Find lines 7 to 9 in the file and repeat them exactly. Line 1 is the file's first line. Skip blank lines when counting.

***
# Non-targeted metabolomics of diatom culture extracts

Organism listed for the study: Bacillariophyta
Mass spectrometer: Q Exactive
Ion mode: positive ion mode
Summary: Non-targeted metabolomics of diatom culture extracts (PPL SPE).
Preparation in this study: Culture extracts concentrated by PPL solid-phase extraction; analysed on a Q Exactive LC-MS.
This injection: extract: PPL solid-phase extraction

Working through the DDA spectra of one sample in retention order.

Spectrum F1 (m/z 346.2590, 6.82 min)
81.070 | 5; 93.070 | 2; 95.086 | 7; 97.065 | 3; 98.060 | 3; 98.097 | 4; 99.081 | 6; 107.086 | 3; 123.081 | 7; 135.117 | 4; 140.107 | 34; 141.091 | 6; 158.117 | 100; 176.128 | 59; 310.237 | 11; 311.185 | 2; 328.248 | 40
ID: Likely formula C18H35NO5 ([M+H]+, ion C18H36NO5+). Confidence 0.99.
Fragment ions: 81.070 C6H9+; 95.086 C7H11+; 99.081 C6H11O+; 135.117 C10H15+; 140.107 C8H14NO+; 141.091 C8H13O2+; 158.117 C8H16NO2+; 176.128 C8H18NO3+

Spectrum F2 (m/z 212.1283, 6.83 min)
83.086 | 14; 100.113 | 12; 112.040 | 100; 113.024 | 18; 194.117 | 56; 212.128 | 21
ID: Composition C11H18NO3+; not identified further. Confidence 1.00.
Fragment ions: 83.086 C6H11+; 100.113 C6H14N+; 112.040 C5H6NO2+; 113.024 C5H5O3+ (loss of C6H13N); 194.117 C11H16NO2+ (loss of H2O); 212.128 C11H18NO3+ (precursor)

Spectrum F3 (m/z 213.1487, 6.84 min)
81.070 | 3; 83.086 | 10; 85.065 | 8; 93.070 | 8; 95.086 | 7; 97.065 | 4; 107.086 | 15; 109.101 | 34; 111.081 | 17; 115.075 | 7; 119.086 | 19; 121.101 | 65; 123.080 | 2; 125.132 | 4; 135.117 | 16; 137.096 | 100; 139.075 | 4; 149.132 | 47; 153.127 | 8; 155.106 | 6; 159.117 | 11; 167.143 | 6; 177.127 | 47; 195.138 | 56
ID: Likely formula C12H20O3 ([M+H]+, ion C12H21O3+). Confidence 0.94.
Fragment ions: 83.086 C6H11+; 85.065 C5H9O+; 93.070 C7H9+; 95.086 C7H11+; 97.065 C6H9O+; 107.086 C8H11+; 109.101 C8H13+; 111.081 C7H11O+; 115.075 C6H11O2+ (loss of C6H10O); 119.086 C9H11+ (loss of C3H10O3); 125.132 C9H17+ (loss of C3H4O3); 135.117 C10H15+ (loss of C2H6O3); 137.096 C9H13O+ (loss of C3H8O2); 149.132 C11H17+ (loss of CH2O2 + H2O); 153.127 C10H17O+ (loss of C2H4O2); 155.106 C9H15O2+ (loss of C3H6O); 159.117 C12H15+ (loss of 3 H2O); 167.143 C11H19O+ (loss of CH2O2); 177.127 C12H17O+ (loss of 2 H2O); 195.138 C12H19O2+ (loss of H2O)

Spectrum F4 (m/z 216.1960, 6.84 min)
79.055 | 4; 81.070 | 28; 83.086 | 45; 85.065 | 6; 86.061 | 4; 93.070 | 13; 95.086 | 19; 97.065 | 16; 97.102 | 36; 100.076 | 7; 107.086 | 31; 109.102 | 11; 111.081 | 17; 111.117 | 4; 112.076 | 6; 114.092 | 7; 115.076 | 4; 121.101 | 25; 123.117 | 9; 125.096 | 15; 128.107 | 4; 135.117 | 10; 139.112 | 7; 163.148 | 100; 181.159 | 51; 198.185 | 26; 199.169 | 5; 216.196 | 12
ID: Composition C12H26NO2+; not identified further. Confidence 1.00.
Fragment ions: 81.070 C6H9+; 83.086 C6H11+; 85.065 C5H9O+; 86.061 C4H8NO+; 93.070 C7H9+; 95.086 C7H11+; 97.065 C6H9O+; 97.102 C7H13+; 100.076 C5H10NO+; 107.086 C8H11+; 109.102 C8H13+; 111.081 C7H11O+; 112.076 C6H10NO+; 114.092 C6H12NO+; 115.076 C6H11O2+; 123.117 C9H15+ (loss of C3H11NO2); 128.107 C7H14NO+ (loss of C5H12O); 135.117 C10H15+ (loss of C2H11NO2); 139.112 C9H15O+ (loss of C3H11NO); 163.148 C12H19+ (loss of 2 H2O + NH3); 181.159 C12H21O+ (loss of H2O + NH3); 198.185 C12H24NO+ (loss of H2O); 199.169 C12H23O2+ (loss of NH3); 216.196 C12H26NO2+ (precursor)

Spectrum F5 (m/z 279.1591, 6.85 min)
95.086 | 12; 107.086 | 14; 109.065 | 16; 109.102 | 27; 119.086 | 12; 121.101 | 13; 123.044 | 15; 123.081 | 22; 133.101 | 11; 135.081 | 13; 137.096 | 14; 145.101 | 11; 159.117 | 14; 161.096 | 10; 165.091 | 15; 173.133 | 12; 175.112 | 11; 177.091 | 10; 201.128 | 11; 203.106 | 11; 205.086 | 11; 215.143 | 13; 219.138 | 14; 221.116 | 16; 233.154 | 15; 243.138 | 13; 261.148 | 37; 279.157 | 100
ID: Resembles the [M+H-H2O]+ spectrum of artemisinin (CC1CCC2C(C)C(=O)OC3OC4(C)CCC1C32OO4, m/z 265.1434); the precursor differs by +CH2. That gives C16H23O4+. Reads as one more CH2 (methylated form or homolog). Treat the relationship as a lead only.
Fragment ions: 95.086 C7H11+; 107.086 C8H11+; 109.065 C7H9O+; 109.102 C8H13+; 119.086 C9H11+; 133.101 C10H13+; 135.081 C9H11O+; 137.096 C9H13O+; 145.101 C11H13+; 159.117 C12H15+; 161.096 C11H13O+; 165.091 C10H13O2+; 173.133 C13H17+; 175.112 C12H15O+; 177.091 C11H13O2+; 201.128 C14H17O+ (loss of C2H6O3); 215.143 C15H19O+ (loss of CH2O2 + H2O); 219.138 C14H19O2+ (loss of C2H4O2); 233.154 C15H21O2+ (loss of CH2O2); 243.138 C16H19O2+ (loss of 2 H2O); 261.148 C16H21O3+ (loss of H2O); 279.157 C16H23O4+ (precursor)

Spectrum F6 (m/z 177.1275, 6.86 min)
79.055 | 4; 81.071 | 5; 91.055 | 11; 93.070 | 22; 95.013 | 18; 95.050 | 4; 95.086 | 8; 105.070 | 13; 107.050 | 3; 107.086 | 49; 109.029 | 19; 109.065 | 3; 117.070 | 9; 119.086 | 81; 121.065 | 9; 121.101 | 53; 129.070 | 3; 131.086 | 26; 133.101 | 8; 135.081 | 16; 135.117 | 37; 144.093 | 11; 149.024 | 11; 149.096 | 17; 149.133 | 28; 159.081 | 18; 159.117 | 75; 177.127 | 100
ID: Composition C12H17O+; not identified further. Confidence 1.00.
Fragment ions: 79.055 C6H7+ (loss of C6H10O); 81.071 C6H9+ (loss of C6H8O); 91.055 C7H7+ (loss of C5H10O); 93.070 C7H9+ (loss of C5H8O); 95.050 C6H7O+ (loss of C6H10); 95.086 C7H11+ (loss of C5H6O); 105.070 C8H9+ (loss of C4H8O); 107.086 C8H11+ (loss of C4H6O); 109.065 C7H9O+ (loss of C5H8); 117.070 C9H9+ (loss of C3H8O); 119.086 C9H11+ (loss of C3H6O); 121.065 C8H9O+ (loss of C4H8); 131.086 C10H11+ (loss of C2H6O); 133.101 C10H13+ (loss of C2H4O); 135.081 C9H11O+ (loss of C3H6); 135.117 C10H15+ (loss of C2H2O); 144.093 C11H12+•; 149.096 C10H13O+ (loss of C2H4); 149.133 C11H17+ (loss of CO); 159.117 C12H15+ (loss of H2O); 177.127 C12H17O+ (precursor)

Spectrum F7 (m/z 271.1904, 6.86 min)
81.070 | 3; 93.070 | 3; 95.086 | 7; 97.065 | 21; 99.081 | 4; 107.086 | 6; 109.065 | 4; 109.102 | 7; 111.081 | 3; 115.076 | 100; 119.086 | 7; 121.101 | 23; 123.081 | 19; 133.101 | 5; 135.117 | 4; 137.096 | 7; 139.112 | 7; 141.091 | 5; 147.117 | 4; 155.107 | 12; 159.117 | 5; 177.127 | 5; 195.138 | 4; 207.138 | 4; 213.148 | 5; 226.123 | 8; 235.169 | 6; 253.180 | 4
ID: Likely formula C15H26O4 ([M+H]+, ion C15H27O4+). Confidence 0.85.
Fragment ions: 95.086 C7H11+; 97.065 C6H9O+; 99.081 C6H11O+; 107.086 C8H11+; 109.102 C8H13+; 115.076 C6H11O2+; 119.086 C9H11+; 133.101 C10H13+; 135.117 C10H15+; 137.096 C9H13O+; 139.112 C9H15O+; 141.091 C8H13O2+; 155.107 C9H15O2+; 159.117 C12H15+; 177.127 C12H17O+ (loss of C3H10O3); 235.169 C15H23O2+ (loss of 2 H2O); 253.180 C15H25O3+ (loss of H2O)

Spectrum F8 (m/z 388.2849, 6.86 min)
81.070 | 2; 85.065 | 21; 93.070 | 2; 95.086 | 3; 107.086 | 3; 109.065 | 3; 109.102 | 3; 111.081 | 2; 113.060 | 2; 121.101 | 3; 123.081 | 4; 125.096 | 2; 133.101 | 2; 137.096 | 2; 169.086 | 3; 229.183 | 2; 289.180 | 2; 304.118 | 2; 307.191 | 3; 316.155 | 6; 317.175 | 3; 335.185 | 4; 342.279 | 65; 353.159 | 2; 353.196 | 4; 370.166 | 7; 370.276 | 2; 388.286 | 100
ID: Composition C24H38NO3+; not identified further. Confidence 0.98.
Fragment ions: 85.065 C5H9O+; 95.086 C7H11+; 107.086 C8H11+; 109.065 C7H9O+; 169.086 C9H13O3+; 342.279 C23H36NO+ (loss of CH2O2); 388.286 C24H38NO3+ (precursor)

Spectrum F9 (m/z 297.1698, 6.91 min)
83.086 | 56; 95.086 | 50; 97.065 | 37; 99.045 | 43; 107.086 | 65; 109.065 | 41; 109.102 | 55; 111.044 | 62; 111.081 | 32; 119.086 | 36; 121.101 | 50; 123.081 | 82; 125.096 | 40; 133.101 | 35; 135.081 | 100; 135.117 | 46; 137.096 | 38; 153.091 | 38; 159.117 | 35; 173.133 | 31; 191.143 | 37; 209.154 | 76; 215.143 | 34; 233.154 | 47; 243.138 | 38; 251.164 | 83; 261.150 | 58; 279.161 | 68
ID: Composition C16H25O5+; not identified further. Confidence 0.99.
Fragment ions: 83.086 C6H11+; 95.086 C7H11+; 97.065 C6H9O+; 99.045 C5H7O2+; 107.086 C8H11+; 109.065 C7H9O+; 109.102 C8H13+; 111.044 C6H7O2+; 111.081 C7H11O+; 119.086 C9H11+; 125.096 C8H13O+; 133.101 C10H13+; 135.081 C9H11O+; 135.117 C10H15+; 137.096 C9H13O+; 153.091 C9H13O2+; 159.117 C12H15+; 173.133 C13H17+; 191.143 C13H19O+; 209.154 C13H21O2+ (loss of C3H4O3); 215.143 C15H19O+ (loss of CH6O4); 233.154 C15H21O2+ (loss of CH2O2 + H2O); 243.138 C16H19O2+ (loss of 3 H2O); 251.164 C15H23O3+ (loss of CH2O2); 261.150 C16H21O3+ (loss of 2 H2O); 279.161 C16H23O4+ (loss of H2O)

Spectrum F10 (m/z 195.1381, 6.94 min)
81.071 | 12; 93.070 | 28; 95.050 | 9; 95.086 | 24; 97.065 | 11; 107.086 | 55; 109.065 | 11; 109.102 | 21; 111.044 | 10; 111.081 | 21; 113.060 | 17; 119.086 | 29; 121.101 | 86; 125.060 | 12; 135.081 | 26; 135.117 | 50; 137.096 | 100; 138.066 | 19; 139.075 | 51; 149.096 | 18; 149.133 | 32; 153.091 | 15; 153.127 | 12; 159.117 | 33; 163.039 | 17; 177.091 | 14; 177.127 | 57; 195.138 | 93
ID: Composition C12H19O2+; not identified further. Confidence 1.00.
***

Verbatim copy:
This injection: extract: PPL solid-phase extraction

Working through the DDA spectra of one sample in retention order.

Spectrum F1 (m/z 346.2590, 6.82 min)